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The state coffee puts one in when it is drunk on an empty stomach under these magisterial conditions produces a kind of vivacity that looks like anger: one’s voice rises, one’s gestures suggest unhealthy impatience: one wants everything to proceed with the speed of ideas; one becomes brusque and ill-tempered for no apparent reason. One actually becomes that mercurial character, the poet, condemned by grocers and their like. One assumes that everyone is equally lucid. A man of spirit must therefore avoid going out in public. I discovered this singular state through a series of accidents that made me lose, without any effort, the ecstasy I had been feeling. Some friends, with whom I had gone out to the country, witnessed me arguing about everything, haranguing with monumental bad faith. The following day I recognized my wrongdoing and we searched the cause. My friends were wise men of the best sort, and together we came upon the problem soon enough: coffee had wanted its victim.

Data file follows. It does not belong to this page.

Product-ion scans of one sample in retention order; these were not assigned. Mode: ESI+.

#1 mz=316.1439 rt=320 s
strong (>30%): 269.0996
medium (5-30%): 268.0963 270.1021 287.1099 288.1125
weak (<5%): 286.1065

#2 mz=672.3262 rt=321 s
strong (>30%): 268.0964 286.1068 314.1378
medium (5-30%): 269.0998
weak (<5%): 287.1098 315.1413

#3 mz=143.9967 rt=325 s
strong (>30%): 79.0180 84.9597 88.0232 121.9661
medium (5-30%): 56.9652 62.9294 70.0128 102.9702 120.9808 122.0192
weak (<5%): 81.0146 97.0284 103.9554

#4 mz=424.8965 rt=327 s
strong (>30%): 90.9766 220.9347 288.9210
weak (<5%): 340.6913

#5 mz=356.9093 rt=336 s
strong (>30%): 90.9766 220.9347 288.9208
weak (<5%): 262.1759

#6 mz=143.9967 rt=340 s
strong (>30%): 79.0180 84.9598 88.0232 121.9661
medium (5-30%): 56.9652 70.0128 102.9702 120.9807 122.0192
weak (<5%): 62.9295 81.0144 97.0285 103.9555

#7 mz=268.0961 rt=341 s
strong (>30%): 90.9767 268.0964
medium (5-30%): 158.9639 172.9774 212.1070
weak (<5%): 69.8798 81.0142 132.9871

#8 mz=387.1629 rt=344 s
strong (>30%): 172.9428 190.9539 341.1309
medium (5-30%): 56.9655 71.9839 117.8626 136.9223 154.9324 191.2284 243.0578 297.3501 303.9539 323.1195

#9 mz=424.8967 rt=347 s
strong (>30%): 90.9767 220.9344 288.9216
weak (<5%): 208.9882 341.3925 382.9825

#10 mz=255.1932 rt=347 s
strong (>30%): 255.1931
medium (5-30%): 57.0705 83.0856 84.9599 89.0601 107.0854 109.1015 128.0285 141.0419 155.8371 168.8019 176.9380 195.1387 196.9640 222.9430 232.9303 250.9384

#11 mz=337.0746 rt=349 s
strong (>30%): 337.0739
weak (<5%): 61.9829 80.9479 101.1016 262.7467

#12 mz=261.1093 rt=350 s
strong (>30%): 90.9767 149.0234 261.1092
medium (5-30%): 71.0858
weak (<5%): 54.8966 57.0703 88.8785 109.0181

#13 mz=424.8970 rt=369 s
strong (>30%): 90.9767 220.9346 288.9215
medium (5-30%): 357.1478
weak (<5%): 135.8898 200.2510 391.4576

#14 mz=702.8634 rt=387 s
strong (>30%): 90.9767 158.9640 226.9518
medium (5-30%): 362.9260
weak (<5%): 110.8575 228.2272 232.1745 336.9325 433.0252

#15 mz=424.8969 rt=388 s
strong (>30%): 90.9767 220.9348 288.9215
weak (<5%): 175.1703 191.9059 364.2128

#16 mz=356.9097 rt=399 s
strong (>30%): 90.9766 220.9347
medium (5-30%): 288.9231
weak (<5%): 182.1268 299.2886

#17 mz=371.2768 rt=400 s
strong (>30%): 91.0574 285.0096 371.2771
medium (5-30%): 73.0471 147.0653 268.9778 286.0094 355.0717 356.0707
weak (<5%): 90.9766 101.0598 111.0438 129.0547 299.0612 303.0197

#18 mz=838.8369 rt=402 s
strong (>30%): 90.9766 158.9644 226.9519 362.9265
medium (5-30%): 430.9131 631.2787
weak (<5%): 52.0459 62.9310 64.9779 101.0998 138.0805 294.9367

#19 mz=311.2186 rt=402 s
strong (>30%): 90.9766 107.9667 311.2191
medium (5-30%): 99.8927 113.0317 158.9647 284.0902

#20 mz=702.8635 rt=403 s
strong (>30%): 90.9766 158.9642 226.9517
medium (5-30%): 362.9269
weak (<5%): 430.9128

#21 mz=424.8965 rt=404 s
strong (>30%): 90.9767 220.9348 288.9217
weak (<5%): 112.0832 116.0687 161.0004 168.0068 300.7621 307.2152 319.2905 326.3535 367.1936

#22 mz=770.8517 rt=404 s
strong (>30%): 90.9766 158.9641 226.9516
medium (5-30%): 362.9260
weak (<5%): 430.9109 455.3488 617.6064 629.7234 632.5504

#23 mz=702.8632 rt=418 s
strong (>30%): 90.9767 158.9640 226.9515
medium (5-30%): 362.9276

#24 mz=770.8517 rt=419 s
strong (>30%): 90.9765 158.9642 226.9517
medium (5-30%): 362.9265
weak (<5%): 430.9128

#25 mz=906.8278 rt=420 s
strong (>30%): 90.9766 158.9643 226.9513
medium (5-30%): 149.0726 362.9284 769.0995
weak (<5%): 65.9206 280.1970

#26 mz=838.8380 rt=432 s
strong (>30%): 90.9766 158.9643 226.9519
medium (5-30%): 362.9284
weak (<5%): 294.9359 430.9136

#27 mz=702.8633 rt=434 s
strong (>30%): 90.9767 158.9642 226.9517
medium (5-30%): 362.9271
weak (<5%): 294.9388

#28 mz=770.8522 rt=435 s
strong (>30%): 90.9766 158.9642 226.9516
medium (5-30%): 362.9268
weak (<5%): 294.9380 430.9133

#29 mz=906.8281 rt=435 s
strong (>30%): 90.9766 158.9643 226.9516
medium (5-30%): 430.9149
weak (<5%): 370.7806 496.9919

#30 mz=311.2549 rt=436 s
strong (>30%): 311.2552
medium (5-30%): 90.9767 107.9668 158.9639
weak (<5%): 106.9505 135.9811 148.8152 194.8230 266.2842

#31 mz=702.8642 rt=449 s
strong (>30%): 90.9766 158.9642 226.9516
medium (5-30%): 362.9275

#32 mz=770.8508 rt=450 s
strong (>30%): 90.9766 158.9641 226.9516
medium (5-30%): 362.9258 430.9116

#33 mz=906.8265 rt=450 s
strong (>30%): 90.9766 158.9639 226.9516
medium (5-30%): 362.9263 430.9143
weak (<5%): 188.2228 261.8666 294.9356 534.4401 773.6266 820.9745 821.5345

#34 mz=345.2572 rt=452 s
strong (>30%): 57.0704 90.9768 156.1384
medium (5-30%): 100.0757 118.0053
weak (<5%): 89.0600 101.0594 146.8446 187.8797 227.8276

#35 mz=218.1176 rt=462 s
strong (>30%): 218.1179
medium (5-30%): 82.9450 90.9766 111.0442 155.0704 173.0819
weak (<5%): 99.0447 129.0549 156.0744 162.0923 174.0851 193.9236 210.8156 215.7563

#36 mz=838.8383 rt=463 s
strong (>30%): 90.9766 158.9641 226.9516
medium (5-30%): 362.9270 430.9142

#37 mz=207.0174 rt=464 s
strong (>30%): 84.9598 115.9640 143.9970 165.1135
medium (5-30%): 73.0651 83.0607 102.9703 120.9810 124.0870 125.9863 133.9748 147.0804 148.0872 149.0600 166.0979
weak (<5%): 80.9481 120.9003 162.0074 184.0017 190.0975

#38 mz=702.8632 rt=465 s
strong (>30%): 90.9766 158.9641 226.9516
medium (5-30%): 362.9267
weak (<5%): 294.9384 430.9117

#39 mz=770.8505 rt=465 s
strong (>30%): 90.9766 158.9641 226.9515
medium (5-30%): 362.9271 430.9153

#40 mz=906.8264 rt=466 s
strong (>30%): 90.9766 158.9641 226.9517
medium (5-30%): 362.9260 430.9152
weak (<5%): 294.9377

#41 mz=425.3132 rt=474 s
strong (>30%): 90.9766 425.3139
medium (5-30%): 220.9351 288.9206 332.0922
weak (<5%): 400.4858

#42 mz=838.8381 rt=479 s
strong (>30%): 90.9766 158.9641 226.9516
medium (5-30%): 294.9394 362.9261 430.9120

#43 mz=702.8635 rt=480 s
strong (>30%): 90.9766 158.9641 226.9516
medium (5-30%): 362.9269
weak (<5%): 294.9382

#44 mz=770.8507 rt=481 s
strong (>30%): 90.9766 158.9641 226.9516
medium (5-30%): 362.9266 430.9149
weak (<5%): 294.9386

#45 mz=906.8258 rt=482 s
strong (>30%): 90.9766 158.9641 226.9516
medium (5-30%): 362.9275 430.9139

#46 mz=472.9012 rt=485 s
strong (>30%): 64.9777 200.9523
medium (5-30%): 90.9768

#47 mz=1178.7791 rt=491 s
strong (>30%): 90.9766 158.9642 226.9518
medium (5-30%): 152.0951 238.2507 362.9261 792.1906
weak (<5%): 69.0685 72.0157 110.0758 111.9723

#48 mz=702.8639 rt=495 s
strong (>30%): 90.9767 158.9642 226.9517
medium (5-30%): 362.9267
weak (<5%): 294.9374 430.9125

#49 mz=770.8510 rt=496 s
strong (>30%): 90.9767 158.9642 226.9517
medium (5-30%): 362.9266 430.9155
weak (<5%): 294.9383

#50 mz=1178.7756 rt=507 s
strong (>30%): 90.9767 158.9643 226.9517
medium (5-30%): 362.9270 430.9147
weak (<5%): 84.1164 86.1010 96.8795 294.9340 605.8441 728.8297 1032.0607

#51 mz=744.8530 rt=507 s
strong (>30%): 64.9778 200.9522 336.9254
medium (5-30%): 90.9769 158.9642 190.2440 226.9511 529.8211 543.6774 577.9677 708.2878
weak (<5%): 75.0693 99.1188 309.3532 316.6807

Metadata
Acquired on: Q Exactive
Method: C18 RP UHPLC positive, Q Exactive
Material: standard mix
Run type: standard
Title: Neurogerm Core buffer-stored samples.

–Honoré de Balzac, Traité des excitants modernes, ch. iii, Du café, p. 17 (1838)(S.H. transl.)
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A Twitter spokesperson conceded that a “Frat House”–themed office party “was in poor taste at best.”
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“Shelby is waiting for something. He himself does not know what it is. When it comes he will either go back into the world from which he came, or sink out of sight in the morass of alcoholism or despair that has engulfed other vagrants.”